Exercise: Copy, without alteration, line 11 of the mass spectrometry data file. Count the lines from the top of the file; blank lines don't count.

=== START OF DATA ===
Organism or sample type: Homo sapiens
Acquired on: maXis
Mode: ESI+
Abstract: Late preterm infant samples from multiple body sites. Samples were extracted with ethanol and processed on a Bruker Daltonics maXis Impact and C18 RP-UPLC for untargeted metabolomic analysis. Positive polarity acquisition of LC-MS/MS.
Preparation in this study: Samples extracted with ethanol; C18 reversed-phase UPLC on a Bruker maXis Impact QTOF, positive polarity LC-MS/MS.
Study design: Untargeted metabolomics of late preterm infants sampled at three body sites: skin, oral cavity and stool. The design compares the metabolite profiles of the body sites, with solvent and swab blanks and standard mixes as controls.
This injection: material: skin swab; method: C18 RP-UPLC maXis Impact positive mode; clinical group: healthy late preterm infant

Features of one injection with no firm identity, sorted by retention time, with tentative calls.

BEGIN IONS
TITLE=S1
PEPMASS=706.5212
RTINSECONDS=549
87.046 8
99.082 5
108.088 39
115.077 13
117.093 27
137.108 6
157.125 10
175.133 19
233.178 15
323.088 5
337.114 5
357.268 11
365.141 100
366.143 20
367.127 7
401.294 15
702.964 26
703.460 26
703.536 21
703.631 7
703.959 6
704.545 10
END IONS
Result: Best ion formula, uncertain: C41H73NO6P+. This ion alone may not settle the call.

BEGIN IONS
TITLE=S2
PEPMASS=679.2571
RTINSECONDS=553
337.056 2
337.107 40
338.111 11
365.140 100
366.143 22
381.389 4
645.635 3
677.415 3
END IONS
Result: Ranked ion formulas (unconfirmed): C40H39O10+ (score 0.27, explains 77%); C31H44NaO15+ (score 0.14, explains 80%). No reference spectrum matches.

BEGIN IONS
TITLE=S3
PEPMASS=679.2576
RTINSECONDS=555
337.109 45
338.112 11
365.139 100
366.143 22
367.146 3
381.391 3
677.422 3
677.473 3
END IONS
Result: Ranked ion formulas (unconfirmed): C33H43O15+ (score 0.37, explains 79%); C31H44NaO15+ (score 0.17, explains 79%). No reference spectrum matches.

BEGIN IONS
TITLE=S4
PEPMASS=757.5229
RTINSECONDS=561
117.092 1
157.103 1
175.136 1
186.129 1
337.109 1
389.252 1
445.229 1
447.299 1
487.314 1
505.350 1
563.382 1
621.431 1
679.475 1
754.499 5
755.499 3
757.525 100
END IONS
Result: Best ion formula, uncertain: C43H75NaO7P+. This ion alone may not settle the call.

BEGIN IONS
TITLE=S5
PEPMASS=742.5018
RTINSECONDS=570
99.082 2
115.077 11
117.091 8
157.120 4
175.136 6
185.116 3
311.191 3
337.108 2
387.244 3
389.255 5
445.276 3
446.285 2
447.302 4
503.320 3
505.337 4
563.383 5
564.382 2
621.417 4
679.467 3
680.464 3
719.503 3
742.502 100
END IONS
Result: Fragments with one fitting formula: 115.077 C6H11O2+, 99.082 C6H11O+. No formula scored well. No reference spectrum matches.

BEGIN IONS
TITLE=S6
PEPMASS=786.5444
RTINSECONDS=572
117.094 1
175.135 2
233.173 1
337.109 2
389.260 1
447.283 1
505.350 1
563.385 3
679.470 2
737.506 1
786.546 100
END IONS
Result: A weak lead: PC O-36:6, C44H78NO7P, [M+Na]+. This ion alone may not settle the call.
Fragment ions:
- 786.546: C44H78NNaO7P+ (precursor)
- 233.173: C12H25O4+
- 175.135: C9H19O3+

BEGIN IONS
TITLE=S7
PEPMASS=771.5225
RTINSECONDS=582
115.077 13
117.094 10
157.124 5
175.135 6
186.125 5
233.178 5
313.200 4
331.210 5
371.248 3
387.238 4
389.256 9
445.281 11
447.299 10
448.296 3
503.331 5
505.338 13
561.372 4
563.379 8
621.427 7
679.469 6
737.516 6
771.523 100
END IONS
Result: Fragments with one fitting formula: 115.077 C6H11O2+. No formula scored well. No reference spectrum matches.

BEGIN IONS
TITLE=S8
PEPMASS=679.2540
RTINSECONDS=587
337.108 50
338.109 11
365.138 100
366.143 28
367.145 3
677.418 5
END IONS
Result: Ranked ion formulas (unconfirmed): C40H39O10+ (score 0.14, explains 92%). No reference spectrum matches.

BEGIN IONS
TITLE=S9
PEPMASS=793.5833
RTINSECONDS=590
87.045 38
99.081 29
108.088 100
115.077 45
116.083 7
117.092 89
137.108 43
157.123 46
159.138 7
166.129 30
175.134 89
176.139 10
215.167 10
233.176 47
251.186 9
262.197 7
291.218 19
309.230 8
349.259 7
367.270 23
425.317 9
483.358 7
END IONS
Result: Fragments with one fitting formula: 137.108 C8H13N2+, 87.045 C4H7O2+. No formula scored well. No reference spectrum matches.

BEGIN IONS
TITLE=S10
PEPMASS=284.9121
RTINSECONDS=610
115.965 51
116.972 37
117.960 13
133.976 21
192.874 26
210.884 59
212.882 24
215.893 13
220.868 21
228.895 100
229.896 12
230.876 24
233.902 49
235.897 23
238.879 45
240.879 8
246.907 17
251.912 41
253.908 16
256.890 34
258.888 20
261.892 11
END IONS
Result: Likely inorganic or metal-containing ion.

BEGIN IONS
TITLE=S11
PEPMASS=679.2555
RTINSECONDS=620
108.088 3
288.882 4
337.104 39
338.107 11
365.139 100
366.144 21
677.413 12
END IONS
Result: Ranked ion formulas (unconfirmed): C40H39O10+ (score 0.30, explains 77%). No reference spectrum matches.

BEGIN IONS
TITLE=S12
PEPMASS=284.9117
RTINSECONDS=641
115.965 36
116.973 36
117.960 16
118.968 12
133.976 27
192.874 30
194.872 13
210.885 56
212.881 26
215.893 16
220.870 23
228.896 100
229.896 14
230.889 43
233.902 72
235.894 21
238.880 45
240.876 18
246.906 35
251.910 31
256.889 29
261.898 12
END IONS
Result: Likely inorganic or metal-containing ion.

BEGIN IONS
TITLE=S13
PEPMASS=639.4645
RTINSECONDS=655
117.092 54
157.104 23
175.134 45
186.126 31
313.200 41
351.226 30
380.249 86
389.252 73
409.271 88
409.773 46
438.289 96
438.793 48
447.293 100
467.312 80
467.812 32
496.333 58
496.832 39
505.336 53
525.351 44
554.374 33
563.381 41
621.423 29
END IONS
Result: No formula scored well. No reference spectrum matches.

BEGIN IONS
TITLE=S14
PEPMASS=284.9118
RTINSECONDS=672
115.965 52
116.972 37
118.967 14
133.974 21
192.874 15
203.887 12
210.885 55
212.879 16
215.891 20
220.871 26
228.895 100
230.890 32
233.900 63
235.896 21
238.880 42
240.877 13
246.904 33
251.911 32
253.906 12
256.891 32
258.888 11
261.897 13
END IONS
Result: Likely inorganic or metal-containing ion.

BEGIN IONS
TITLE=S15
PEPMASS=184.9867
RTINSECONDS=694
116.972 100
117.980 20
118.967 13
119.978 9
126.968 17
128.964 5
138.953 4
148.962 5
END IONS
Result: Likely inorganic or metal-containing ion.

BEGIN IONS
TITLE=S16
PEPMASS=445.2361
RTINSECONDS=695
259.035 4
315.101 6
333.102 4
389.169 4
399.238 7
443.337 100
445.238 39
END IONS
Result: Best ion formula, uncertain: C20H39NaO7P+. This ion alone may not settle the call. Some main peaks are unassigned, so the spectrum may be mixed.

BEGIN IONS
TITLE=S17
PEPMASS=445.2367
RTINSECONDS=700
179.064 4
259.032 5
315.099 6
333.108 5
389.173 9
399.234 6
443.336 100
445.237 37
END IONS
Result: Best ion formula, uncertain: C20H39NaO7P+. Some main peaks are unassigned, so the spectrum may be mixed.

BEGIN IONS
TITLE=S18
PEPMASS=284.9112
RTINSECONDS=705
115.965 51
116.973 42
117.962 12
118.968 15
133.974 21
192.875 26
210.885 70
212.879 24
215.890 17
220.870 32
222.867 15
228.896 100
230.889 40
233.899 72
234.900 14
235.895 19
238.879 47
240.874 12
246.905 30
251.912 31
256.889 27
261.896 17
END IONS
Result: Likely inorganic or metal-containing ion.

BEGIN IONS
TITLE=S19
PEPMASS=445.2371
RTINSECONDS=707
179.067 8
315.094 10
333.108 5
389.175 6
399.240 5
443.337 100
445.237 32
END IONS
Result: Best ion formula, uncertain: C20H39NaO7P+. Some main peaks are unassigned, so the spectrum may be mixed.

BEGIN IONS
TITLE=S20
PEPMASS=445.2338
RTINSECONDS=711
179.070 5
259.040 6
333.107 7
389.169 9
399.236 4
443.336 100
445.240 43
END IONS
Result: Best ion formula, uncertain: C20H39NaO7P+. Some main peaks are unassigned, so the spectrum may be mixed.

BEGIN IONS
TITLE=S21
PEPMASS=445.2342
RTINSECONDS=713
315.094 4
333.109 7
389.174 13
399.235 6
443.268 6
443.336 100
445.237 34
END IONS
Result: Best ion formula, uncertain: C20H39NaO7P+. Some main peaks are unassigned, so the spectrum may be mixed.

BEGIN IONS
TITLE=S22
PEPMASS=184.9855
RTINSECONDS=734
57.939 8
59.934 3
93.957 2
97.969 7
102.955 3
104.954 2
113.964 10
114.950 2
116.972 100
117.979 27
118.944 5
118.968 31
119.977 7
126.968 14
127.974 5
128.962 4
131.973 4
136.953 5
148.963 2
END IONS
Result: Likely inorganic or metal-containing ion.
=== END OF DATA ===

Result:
PEPMASS=706.5212